It's All I've Ever Known

by Abby Allen


Whitney

I was eating at the bar at The Local Taco in Asheville and one of the chefs caught my eye. His striking dark almost molasses colored skin and glasses reminded me of my father. A simultaneous wave of sadness and comfort washed over me as I longed to tell my dad about my journey and everything else he's missed over the past 14 years. But I also felt him with me, showing up in the kind face of strangers like Whitney, the chef who had just served me the best kimchi taco I'd ever had. I realized too that I rarely see a black chef so I decided to talk to him.

I found Whitney in the courtyard on his break and asked him if I could take his photo for my project. "Sit down sister," he said. In a straightforward, I know from experience tone, he told me that underneath all the new age, progressive veneer, Asheville is not a color loving place. We're right next to Tennessee, this is Klan country. He's been cooking all his life, attended culinary school and recently cooked at top restaurants in Charleston, South Carolina. Then, when he came to Asheville, he'd sent his resume out, got called in for numerous interviews that all ended as soon as the restaurant owner saw what he looked like. Until The Local Taco. I felt anger rise and tears well up as he said, I just want to cook, that's all I've ever known. This just shouldn't happen to anyone, ever.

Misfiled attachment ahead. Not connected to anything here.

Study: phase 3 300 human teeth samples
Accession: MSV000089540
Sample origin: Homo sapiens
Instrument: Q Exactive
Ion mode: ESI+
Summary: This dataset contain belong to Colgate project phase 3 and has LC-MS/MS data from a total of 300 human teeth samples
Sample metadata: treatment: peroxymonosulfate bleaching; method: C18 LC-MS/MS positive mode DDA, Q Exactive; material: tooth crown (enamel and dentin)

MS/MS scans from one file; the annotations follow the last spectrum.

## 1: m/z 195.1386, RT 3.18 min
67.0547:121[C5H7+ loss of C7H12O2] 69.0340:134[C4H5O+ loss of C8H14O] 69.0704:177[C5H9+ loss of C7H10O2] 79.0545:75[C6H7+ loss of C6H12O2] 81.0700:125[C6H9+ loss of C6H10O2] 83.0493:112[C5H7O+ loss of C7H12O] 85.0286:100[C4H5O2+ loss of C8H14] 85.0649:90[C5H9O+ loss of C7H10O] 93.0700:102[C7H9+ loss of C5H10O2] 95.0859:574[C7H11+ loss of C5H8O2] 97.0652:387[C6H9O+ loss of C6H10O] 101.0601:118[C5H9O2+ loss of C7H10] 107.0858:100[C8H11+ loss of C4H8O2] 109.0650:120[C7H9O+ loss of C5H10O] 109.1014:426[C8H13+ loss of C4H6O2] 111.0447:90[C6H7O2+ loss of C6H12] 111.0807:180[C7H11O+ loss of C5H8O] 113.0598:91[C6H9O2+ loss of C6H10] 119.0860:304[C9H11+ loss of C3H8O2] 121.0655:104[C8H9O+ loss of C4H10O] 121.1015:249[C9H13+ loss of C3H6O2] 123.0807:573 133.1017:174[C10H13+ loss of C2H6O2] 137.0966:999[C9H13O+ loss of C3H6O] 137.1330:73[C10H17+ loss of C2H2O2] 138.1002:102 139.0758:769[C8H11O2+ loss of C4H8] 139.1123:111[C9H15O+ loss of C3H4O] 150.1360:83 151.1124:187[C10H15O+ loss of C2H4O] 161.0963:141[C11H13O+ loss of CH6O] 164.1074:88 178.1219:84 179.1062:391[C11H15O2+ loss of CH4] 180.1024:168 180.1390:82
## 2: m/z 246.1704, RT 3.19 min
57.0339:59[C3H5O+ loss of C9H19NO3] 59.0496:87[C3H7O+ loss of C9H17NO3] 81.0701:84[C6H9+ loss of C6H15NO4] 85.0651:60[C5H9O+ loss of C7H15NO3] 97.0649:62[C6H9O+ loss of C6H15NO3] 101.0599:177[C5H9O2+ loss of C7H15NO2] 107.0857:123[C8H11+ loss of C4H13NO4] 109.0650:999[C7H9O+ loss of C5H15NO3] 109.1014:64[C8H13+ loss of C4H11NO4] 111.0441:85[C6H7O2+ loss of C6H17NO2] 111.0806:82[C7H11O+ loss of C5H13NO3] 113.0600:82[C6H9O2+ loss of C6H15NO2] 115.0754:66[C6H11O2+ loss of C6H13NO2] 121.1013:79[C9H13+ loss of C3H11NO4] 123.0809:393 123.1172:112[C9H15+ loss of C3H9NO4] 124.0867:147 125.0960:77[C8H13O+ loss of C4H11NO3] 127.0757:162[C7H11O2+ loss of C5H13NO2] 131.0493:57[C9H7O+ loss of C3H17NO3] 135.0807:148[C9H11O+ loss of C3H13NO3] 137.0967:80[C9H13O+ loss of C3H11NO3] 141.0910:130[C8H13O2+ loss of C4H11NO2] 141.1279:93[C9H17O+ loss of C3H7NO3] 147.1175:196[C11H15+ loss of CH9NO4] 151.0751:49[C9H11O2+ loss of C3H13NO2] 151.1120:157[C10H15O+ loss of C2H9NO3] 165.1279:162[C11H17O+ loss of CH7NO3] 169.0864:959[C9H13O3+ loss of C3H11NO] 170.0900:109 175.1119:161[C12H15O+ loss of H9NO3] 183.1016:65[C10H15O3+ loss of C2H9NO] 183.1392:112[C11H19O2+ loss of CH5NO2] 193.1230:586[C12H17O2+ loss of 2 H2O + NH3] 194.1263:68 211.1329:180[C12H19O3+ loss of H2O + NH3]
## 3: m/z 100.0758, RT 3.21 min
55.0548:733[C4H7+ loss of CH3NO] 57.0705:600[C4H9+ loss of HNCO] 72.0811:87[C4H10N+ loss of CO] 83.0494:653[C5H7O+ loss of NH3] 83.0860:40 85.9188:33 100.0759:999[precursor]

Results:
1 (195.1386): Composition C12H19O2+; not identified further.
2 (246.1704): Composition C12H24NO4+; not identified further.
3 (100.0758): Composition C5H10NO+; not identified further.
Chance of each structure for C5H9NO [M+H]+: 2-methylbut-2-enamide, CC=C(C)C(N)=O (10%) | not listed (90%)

It's Ok to Break Tradition

by Abby Allen in ,


      

  

 

My mom. My first teacher. My inspiration. Because she fell in love and went with it even though he was black and her dad told her NO and the world still wasn't really ready for it. Even though she had never dated a black man. It wasn't about rebellion, about being a hippie, about trying the exotic. It was about following her heart. Pure and simple. And that's how she lives no matter what anybody has to say about it.

The other night in response to me agonizing over flying back to NY for Thanksgiving because it might mean cutting my cross-country journey short I say; But it's a tradition, I say, I feel bad not being here with you. She says,  If I would've stuck to my tradition you and Ben never would've been here.